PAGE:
There are only five 20×24-inch Polaroid instant cameras in the world. One of these 5-foot, 235-pound mammoths of a camera is responsible for many of the iconic photos produced by artist William Wegman. And if you haven’t heard of Wegman or his work with the camera, you have probably seen his art in someone’s home, online, or in a museum at one point or another.

He’s one of the fortunate contemporary artists who have been able to reach a broad audience, and his impact and presence in the art world refuses to halt. From popular art shows and viewings to children’s books, Wegman’s fascination with the Weimaraner lead to the creation of a new style in art and photography: the personification of dogs.

Wegman is fully aware that “dogs are not like people.” Instead, his videos and photos are meant to reflect  “nature, transcendentalism and the didactic tools people create to understand the natural world.”

To Wegman, the Weimaraner is the perfect dog for his work. He loves them for their supermodel-like persona with their “cool, blank gaze” and the fact that they “know innately how to be still.” And these dogs are much more famous than one would presume. They have been featured on Sesame Street and Saturday Night Live, among others.

Yet each photo is taken once. With Wegman, there is only one authentic photo and one true print. If he misses the shot, he misses it.

It is important to note that Wegman does not use these dogs as subjects. Each one has been a pet, and has meant something much more to him. In fact, the idea to use his pets in his work first came to him when his first dog, Man Ray, attempted to be involved in his art. In an interview with Four & Sons, Wegman says, “I would bring him to my studio in California and tie him up in the corner, but he would whine and chew things. I noticed that when I focused the camera on him—both still and video—he became really interested in what I was doing.”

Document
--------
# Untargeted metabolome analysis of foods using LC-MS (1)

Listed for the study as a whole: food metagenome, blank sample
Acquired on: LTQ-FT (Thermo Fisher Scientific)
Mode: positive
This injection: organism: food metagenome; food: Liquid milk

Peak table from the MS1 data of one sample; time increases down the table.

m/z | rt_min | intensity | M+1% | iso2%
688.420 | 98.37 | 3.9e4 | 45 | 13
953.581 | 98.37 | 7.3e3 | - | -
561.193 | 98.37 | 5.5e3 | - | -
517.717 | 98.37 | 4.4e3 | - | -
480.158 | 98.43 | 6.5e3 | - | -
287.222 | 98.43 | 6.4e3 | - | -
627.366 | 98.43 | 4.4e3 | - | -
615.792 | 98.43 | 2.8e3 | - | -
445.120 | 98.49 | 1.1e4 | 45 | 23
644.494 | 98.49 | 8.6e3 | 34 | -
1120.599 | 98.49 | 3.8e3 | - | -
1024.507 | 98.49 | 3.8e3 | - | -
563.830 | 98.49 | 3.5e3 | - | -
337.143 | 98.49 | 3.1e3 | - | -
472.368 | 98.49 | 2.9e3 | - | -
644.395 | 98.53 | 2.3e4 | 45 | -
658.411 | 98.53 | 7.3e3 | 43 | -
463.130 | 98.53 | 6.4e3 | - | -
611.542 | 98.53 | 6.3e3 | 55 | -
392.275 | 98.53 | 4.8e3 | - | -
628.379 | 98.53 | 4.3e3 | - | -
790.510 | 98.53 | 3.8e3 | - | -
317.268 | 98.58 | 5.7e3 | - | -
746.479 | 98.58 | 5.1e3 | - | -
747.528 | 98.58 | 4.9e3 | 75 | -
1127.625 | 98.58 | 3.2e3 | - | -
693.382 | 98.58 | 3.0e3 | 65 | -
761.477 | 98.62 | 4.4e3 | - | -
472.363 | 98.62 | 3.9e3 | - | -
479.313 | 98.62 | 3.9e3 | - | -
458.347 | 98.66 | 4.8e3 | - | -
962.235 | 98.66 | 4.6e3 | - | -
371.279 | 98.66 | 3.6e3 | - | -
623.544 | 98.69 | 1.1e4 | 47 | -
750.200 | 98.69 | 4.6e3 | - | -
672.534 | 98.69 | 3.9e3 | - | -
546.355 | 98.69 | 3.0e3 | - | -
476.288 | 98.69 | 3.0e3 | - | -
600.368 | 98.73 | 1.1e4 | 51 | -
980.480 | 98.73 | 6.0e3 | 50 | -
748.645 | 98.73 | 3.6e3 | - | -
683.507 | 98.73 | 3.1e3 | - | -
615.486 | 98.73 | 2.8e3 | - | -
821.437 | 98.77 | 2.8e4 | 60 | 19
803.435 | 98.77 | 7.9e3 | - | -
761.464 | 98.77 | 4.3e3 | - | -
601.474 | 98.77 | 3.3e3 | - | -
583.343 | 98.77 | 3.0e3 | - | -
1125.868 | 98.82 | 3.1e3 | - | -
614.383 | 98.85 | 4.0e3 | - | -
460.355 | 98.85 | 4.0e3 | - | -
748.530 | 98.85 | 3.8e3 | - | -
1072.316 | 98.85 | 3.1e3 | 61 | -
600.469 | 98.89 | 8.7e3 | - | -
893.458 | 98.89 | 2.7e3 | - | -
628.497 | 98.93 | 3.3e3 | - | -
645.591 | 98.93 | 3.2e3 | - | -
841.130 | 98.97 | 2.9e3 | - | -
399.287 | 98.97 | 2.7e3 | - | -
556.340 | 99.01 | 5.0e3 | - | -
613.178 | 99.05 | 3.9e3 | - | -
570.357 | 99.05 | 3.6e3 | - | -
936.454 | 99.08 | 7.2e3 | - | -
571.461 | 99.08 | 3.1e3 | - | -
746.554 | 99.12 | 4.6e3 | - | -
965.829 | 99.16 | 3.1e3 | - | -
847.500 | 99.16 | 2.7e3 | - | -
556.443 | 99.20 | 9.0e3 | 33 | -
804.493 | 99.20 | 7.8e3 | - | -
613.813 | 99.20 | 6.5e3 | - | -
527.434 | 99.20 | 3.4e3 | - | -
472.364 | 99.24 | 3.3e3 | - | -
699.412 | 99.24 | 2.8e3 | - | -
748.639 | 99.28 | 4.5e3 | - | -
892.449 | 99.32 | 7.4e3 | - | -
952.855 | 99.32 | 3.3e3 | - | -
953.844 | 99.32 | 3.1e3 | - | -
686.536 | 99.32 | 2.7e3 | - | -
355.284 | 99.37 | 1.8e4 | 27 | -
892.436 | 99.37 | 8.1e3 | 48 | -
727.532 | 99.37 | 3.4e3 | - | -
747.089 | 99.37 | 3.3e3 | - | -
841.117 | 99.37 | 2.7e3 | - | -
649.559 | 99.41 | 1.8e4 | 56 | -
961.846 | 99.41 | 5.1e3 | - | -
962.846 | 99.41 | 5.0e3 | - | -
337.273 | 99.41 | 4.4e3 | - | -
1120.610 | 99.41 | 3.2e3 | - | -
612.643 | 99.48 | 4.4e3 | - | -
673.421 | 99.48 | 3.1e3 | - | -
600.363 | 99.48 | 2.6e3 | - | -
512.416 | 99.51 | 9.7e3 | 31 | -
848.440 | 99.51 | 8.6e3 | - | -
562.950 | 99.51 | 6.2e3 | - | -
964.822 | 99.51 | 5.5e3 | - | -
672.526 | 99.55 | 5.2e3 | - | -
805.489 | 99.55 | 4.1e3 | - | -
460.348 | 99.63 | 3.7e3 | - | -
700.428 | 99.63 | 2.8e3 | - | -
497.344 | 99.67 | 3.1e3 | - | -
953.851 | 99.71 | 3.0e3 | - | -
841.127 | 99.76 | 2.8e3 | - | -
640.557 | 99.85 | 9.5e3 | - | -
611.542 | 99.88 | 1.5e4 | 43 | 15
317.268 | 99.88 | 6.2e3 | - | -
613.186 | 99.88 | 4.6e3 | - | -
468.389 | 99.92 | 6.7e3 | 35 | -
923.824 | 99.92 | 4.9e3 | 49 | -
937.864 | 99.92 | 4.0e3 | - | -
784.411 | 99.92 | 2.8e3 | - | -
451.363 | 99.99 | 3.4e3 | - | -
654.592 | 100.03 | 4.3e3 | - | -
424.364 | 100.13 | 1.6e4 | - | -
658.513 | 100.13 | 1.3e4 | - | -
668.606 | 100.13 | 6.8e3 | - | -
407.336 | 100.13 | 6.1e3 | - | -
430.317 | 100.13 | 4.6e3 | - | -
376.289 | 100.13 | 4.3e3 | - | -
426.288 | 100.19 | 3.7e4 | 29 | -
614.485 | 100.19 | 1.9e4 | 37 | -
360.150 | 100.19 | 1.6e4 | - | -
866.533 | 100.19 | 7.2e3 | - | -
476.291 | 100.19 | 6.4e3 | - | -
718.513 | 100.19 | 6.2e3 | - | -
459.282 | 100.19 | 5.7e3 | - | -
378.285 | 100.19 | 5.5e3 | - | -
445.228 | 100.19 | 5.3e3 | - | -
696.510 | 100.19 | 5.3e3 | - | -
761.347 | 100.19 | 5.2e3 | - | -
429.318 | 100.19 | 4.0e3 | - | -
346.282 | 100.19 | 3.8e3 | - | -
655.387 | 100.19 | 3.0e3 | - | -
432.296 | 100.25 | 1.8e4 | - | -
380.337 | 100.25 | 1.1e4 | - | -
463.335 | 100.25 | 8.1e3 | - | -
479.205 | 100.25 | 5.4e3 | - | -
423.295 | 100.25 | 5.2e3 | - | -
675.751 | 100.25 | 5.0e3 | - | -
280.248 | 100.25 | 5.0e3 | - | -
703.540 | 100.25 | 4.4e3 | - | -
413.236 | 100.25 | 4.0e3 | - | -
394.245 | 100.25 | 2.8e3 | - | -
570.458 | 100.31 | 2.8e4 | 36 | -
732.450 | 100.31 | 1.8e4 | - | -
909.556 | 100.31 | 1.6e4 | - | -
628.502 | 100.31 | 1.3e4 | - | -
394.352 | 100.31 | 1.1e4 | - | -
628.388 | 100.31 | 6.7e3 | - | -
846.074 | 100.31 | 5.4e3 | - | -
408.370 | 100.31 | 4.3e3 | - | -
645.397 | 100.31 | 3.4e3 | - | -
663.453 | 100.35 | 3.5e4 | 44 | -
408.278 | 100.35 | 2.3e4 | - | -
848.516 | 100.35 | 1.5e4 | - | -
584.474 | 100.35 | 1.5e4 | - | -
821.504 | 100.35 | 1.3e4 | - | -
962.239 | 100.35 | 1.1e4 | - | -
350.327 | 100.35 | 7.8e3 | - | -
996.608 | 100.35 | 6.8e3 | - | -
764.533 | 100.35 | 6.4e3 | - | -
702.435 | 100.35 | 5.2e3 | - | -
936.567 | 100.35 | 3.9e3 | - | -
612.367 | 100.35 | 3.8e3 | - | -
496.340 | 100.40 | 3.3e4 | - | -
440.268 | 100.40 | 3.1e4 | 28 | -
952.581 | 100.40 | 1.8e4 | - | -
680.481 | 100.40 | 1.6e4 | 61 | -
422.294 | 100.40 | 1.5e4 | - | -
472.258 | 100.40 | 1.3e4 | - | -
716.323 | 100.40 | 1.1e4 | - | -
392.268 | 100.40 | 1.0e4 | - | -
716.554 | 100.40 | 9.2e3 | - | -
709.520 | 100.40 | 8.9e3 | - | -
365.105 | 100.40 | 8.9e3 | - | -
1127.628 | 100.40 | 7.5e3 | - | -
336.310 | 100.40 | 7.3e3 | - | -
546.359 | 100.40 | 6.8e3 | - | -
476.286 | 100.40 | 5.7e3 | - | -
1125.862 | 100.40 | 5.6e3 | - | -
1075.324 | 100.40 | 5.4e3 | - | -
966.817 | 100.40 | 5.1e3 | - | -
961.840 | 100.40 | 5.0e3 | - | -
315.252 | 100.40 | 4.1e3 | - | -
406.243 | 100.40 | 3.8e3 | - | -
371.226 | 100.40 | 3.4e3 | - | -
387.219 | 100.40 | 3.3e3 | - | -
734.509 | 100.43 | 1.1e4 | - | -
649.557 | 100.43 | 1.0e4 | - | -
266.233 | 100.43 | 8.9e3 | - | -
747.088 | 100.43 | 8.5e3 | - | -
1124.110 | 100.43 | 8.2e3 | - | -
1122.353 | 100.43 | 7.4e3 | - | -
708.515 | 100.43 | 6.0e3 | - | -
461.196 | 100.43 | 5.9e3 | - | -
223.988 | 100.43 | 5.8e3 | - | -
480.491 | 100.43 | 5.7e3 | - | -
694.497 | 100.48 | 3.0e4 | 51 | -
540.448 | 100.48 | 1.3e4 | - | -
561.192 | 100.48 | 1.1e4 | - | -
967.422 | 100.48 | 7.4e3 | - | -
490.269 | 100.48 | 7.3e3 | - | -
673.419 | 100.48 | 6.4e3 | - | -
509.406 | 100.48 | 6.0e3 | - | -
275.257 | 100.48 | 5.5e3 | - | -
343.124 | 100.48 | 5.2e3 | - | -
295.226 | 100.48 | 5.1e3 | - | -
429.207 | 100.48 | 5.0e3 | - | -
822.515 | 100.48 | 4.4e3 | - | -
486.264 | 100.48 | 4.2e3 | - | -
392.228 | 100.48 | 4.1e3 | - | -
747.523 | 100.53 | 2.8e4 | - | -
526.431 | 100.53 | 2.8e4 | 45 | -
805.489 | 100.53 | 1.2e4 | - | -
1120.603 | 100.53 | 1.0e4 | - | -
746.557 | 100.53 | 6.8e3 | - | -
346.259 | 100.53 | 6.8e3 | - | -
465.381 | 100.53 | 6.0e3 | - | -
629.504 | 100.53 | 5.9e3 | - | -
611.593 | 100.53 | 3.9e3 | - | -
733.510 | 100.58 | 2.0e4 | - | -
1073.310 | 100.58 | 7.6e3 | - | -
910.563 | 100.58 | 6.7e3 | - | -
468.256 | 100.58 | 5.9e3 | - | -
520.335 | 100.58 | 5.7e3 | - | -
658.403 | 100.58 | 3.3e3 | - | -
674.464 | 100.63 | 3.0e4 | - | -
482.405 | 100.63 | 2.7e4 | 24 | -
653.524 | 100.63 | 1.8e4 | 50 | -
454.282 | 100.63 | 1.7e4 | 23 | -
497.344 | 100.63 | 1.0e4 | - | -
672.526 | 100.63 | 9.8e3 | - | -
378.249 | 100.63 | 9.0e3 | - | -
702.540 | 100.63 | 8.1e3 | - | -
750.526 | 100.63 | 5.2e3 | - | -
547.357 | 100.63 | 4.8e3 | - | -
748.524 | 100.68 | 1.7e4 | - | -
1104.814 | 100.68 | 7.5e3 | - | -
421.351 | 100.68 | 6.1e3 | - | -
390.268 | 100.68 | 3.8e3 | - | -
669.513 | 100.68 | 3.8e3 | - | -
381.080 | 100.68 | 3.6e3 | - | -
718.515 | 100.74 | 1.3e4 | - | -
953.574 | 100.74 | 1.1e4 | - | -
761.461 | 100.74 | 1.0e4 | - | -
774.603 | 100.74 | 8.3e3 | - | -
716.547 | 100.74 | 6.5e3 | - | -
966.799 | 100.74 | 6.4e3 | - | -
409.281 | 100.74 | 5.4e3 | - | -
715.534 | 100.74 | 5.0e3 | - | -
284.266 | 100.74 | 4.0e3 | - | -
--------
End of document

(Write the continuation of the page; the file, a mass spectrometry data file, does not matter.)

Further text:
When Man Ray passed away in 1981, Wegman thought his work with dogs was finished. At first, he “thought it would be wrong” to work with another dog. Then he got a new puppy, Fay Ray, named after both Man Ray and Fay Wray from the 1933 film King Kong. After six months with Fay, Wegman says she “told” him “that she was ready to go to work.” Fay participated in some of his best-known work, like Dressed for Ball.

His technique for dressing up Fay in human attire involves placing a hanger around her neck like a collar. Some have claimed this is a form of abuse—to use dogs as art subjects—but Wegman truly loves his dogs. Each one has had a quirk and personality that have contributed to his work and he does not use them solely for art. If anything, it seems they want to be involved.

Although Man Ray and Fay Ray have both passed away, Wegman has four new Weimaraners who love their work and home. He owns two buildings that are conjoined. Part of the buildings is dedicated to his work—which includes a studio as well as rooms for props, editing and storage. The living area accommodates the dogs’ needs with concrete flooring and couches just for them. The dogs are very involved in work and home life. They love to follow Wegman around and watch him paint and work.

Though Wegman has created videos, photos, paintings and books, he has also created a new GIF to add to his oeuvre. It’s an oeuvre that is dedicated to his dogs, but ironically mimics humans.

Did You Know?

Dr. Edwin Land created the first Polaroid instant camera between 1977 and 1978, and only five were ever made along with a working prototype. There are currently two in New York City, one in Cambridge, Massachusetts, one in Paris, one in Prague and the one working prototype in San Francisco. At its time it was the largest camera to ever produce an instant photo. Several photographers and artists were invited to use the first prototype, which involved names like Andy Warhol, Chuck Close, Jim Dine, Lucas Samaras and, of course, Wegman himself.

Photo Credit: Royadkins